Chief economist Jan Ludvig Andreassen in the Eika Group is of the opinion that Norges Bank will play crown roulette with the announced interest rate increases.
Andreassen declared yesterday against Nettavisen that he wants an interest loss from Norges Bank. The central bank has announced up to seven interest rate hikes over the next three years, and the chief economist fears it will give too strong a crown. The krona is now at its strongest level against the euro since the summer of 2019 (see chart below).
In his blog, the chief economist goes even further. Here he uses the headline “Norges Bank at the roulette table”, as if the interest rate policy that the central bank has is far from risky.
Andreassen symbolizes roulette with Dostoevsky’s short story “The Player”, in which the patriarch of a Russian noble family loses all his fortune on holiday in a spa in Europe. The chief economist is of the opinion that Norges Bank places too much emphasis on its own forecasts.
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– I have done a large Norges Bank analysis in a total of five blogs, which I am very happy with. What I am constantly trying to say is that Norges Bank needs to think about the risk scenarios. Creating an interest rate path that adapts to a forecast is not that important.
– It is more important to have an interest rate path that is adapted to the risk picture for the Norwegian economy. And one of the biggest risks for our foreign economy is the krone exchange rate. The current account surplus abroad can be 15 percent of the gross domestic product, Andreassen tells Nettavisen Økonomi.
– And how strongly are you afraid that the crown may be then?
-Now we have an oil-fired and an interest-fired crown. Norges Bank emphasizes that interest rates need to be normalized, but I believe that they should change their exchange rates both this year and next. I think we can already see 9 kroner against the euro at the turn of the year.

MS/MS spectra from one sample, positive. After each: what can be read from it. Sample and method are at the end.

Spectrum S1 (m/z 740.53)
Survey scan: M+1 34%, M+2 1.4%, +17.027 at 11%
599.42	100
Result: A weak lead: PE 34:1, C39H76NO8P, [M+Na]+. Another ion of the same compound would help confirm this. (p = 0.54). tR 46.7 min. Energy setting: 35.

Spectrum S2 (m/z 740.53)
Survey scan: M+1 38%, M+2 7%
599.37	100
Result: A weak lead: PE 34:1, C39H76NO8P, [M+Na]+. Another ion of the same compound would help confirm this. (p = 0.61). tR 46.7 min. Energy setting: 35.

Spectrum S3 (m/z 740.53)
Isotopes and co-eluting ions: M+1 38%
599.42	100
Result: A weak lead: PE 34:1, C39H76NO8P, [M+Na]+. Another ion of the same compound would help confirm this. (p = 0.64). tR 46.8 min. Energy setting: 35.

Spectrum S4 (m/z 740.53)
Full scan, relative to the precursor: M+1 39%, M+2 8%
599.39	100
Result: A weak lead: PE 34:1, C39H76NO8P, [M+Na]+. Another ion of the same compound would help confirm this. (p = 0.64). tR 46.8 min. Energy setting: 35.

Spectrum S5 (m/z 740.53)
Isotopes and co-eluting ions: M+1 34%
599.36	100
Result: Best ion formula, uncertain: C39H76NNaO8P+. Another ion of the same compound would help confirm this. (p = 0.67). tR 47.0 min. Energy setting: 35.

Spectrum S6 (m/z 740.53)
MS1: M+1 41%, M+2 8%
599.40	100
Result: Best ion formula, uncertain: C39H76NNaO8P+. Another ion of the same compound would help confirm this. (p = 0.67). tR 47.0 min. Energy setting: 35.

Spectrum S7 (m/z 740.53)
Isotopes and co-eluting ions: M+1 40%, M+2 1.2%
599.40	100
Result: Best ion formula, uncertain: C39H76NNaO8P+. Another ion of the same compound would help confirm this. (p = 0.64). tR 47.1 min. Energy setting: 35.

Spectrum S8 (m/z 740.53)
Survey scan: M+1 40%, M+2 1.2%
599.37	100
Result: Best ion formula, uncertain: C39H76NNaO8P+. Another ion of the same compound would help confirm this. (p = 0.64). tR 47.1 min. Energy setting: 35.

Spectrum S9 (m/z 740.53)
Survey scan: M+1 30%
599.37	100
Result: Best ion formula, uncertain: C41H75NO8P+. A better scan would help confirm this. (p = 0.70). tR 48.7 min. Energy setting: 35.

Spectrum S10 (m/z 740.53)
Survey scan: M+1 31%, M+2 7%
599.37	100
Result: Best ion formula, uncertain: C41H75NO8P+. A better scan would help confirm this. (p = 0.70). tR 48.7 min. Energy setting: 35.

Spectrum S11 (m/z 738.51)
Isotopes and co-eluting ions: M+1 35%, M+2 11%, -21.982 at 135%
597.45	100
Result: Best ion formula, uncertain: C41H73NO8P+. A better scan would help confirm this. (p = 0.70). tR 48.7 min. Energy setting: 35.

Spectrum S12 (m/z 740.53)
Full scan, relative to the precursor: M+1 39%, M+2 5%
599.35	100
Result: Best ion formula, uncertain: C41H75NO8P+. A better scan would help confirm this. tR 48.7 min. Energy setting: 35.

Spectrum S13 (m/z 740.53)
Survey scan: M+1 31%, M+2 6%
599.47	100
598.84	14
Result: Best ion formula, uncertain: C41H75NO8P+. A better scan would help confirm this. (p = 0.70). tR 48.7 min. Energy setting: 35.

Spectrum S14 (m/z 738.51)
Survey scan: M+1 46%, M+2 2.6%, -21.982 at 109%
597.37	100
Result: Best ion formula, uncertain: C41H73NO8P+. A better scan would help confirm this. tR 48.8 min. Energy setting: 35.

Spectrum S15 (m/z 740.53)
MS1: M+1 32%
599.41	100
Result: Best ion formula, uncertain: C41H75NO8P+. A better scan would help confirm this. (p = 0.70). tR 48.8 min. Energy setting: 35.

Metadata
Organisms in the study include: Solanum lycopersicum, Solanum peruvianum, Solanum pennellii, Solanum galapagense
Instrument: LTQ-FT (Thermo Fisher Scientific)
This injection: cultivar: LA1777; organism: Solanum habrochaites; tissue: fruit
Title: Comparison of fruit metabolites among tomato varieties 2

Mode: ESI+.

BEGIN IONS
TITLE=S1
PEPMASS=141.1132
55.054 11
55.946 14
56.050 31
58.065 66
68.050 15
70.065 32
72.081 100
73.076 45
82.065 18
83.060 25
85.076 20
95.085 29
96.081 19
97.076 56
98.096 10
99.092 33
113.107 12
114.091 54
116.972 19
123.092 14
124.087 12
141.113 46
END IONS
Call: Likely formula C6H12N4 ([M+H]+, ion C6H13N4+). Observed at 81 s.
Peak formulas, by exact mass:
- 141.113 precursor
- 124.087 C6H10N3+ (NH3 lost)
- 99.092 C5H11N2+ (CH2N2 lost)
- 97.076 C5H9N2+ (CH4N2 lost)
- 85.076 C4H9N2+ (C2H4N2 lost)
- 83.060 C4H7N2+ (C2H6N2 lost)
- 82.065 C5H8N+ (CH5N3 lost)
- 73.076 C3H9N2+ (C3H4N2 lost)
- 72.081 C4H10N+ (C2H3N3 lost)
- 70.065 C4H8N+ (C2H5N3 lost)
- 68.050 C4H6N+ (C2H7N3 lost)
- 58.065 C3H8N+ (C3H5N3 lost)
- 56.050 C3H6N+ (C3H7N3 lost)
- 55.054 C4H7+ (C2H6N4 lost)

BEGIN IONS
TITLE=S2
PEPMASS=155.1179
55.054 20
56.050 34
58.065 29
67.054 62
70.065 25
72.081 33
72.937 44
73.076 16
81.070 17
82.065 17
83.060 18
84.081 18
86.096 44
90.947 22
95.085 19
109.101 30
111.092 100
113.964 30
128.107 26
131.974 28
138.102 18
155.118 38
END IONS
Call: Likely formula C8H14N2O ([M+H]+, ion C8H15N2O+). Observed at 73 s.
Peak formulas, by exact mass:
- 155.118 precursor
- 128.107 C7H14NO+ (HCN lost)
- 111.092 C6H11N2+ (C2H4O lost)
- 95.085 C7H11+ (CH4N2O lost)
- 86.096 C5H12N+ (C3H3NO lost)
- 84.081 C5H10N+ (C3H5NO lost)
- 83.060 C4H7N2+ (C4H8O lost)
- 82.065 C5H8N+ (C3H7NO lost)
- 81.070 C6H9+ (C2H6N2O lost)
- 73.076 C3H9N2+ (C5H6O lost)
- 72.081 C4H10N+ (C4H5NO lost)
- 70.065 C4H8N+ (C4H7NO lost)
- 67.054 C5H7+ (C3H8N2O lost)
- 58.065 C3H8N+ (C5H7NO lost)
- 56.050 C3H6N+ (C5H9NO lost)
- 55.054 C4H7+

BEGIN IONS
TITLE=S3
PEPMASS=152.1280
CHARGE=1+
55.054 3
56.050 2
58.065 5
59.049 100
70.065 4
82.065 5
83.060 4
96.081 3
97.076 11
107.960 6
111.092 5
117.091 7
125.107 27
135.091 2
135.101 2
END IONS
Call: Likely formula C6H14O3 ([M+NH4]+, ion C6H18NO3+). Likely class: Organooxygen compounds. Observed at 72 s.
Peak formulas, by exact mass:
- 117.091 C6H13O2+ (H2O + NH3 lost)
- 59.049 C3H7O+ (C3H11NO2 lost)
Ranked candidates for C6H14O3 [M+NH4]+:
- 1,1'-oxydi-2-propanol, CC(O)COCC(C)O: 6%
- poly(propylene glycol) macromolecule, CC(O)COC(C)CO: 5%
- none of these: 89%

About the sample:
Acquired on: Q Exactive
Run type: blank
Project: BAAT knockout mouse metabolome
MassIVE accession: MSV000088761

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One euro: 8.50
– In the longer term, I see no reason for a weaker krona than the average we had in the 2000s. Then we are on our way to 8.50. The green crown is weaker than the oil crown, and it is very important that we get a weak crown for the green shift.
Andreassen says that a crown of 8.50 will be very heavy for the sector and the green shift. The central bank had already signaled a new interest rate hike in December, which the chief economist believes should be canceled. But then there must be a lot of interest rate signals at the so-called interim meeting in November.
– If Norges Bank raises interest rates in December, I’m afraid we’ll get even more rocket speed on the crown. Norges Bank should now summarize a bit so that we do not get any more interest rate increases, but even then the krone could be back to 9 krona against the euro.